Special from Rome: Corpus Christi seminarian reflects on Pope Benedict and his own trek to the priesthood
by Staff Reports
March 6, 2013
|Seminarian Eric Chapa met Pope Benedict XVI during Bishop Wm. Michael Mulvey's Ad Limina visit to Rome in March 2012. Pictured, from left, are Chapa, Bishop Mulvey, Pope Benedict and Father Joseph Lopez, JCL vocations director for the Diocese of Corpus Christi.|
“It's been a weird day at St. Peter's, knowing that this is the Holy Father's last day. It's a happy one, but still a somber one,” Chapa said on Feb. 28, Pope Benedict XVI’s last day at the Holy See.
“Joseph Ratzinger as Pope Benedict was always a good embodiment of Christ to me, because he always showed that holiness was quiet and humble, and never flashy or loud. It was always so obvious that he never liked being in front of large crowds or getting attention, but he received the crowds and the attention only for Christ,” Chapa said.
A few weeks ago, before the pope's announcement, Chapa had his formal evaluation at the NAC. One of the questions posed to him by his professors was when was it that he first seriously started considering seminary. He told them that he had always thought of the priesthood in some way, but "seriously" had seminary on the horizon when he was in tenth grade.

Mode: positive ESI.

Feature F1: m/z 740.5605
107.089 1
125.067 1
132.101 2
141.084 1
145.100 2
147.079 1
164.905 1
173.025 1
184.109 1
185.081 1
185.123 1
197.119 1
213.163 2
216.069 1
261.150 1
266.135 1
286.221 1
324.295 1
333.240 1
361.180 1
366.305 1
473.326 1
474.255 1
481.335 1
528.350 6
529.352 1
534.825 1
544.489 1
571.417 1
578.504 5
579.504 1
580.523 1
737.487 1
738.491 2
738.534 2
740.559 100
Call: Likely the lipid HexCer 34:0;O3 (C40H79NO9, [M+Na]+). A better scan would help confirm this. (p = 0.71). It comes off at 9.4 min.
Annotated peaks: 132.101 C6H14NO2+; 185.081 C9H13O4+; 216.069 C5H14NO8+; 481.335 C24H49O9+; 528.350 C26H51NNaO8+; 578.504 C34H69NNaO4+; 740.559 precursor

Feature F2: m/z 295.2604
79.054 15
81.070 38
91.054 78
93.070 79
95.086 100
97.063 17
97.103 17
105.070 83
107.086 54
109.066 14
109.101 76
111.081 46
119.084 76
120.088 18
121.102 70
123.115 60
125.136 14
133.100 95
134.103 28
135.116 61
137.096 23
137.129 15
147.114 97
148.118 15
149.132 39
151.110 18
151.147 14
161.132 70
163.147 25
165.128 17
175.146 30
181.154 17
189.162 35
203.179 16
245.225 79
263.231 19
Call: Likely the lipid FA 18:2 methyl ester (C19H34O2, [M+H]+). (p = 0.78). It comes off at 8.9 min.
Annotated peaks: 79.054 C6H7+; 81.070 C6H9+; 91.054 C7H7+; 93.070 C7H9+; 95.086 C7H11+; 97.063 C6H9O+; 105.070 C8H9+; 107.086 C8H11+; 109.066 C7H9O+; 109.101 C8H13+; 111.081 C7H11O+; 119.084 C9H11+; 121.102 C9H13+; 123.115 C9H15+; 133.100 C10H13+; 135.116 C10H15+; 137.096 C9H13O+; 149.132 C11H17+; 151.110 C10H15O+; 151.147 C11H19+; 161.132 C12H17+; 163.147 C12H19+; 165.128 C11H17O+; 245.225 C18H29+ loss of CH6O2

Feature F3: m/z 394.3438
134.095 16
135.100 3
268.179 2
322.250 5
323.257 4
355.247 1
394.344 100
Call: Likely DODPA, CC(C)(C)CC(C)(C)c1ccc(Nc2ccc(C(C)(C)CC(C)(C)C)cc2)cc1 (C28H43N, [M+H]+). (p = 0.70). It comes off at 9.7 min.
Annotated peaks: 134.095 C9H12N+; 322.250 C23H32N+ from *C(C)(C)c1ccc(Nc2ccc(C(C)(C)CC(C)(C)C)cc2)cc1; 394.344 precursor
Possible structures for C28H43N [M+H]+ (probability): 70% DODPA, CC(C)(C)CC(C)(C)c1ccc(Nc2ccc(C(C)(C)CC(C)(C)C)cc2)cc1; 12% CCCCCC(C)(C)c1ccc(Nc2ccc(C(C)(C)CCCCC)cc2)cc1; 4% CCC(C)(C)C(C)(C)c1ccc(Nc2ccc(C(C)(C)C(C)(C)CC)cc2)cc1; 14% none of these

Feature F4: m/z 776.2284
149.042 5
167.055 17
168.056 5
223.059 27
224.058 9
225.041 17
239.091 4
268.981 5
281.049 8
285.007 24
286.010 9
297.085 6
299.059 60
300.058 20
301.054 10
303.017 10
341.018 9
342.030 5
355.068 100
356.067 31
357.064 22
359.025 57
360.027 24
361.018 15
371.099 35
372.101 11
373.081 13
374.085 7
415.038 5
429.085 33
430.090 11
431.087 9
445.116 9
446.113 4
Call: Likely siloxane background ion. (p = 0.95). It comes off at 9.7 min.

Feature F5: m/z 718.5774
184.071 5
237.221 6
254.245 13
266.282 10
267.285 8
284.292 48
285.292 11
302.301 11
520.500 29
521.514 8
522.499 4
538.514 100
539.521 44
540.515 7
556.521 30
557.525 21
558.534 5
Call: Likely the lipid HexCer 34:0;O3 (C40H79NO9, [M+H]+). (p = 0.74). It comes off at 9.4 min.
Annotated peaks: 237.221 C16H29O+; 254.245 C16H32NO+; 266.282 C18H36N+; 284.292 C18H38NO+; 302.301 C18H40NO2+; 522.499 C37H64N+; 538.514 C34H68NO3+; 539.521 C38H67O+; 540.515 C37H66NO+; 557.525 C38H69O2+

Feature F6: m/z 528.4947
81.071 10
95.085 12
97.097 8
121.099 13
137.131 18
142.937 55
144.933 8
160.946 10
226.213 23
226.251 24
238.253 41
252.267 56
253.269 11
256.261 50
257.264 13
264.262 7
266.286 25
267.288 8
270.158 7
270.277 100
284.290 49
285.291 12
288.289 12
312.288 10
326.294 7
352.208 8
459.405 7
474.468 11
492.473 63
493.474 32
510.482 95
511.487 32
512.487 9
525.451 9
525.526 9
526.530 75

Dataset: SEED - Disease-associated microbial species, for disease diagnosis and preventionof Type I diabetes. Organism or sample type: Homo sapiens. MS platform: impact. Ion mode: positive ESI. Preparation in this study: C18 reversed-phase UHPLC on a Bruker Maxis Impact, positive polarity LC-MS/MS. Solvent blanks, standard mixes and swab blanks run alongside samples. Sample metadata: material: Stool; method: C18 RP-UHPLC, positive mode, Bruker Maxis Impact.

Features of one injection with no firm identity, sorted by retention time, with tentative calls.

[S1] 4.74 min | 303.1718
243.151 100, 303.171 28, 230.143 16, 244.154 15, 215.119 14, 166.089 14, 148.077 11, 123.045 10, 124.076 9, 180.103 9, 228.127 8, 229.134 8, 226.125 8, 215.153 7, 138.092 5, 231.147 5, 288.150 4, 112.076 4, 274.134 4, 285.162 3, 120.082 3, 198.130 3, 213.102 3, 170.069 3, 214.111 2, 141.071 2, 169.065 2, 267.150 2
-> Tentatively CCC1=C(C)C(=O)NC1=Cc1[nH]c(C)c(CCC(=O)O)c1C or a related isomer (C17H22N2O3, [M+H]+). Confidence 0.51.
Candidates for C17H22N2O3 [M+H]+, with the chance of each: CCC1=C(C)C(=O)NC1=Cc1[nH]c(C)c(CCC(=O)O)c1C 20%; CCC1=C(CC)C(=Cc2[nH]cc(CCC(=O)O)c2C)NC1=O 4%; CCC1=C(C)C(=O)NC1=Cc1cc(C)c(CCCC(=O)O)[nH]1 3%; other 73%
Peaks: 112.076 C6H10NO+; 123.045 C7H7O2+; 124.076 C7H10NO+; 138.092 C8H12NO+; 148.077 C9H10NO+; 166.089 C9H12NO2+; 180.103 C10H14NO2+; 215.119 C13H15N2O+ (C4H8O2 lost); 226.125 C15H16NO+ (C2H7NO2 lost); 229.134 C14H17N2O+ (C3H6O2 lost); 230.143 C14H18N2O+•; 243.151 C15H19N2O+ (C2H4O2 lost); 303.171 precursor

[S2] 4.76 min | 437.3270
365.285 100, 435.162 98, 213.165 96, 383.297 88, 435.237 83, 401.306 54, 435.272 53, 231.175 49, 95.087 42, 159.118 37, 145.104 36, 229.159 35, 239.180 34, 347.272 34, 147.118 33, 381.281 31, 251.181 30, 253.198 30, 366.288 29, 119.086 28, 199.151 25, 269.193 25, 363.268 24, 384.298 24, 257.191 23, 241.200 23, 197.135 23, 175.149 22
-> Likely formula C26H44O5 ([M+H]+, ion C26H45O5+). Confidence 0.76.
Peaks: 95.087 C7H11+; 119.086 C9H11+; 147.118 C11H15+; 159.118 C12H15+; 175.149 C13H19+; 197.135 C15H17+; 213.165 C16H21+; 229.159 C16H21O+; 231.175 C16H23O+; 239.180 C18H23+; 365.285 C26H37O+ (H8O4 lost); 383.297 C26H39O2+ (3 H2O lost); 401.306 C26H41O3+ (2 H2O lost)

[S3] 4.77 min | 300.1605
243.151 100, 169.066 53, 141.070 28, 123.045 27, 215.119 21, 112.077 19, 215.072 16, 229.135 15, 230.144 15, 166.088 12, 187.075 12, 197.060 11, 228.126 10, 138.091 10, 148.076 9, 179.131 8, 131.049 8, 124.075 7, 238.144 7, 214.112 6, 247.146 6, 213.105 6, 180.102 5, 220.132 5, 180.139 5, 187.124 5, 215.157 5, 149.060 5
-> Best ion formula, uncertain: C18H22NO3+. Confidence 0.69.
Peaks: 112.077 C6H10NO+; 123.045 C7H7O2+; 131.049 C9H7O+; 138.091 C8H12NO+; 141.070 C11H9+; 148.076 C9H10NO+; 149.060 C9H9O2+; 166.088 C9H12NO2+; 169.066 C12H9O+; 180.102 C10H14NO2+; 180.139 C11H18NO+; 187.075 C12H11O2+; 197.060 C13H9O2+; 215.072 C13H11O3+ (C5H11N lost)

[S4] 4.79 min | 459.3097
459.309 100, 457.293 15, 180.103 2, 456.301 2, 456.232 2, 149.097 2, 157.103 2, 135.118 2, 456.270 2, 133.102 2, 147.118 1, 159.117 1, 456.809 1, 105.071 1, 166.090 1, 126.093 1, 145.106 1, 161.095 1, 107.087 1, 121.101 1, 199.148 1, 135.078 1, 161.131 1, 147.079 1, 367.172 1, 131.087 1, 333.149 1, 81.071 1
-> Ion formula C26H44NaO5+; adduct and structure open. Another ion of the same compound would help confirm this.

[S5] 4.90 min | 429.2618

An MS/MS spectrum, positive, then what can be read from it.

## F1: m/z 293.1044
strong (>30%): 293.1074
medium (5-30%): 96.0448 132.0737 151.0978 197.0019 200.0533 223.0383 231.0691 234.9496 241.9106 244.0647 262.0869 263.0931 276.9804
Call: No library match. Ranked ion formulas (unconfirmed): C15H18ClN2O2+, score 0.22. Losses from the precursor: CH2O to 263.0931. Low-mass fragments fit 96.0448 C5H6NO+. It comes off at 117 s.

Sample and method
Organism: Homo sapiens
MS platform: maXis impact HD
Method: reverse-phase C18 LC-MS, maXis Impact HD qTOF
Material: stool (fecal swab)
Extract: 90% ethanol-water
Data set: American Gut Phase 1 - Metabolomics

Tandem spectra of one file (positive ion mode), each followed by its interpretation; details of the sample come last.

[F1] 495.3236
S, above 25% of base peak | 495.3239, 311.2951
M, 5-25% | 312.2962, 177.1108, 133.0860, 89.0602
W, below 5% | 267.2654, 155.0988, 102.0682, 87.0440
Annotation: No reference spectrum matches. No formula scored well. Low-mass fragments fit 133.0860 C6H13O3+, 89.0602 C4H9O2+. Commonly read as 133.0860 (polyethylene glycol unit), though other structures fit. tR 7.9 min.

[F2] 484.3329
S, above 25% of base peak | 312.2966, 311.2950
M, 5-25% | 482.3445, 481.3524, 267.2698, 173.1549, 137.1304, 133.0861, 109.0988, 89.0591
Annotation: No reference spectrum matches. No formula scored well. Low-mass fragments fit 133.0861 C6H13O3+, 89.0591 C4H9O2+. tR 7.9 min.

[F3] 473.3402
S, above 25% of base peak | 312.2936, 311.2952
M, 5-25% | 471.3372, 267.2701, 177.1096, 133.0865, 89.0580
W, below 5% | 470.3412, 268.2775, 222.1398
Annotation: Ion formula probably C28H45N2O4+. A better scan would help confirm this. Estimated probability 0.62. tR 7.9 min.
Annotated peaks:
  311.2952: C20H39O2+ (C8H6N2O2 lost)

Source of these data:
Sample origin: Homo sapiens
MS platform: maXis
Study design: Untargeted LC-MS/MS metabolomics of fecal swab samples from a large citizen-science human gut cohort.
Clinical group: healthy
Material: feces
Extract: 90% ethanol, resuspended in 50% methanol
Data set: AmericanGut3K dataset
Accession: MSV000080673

Later in the interview, they asked if he could confidently say to the faculty that going into year three at the seminary the "discernment" was over, and whether he was permanently fixed on becoming a priest, with little or no questions about it. “I said that yes, it is. In a way, it really is. There are no longer questions about the priesthood, just a desire to enter into it, and a resignation to the fact that any discomfort it involves is all apart of the trek,” Chapa said.
Chapa said, that what really got him thinking that his discernment period–which seriously began in tenth grade and is for the most part over–covered the exact time of Pope Benedict's papacy. The pope assumed the chair of Peter when Chapa was in tenth grade and left it the exact period of time where he had no more questions and curiosities about the priesthood.
“Now that the questions are over, there is a greater sense of permanence to the vocation. Of the three popes in my life, the first was there through the growing up, the second was there through the questioning and the third will be there for ordination,” Chapa said. “All three, however, were and are there through ‘Star Wars.’ And THAT is what unites them.”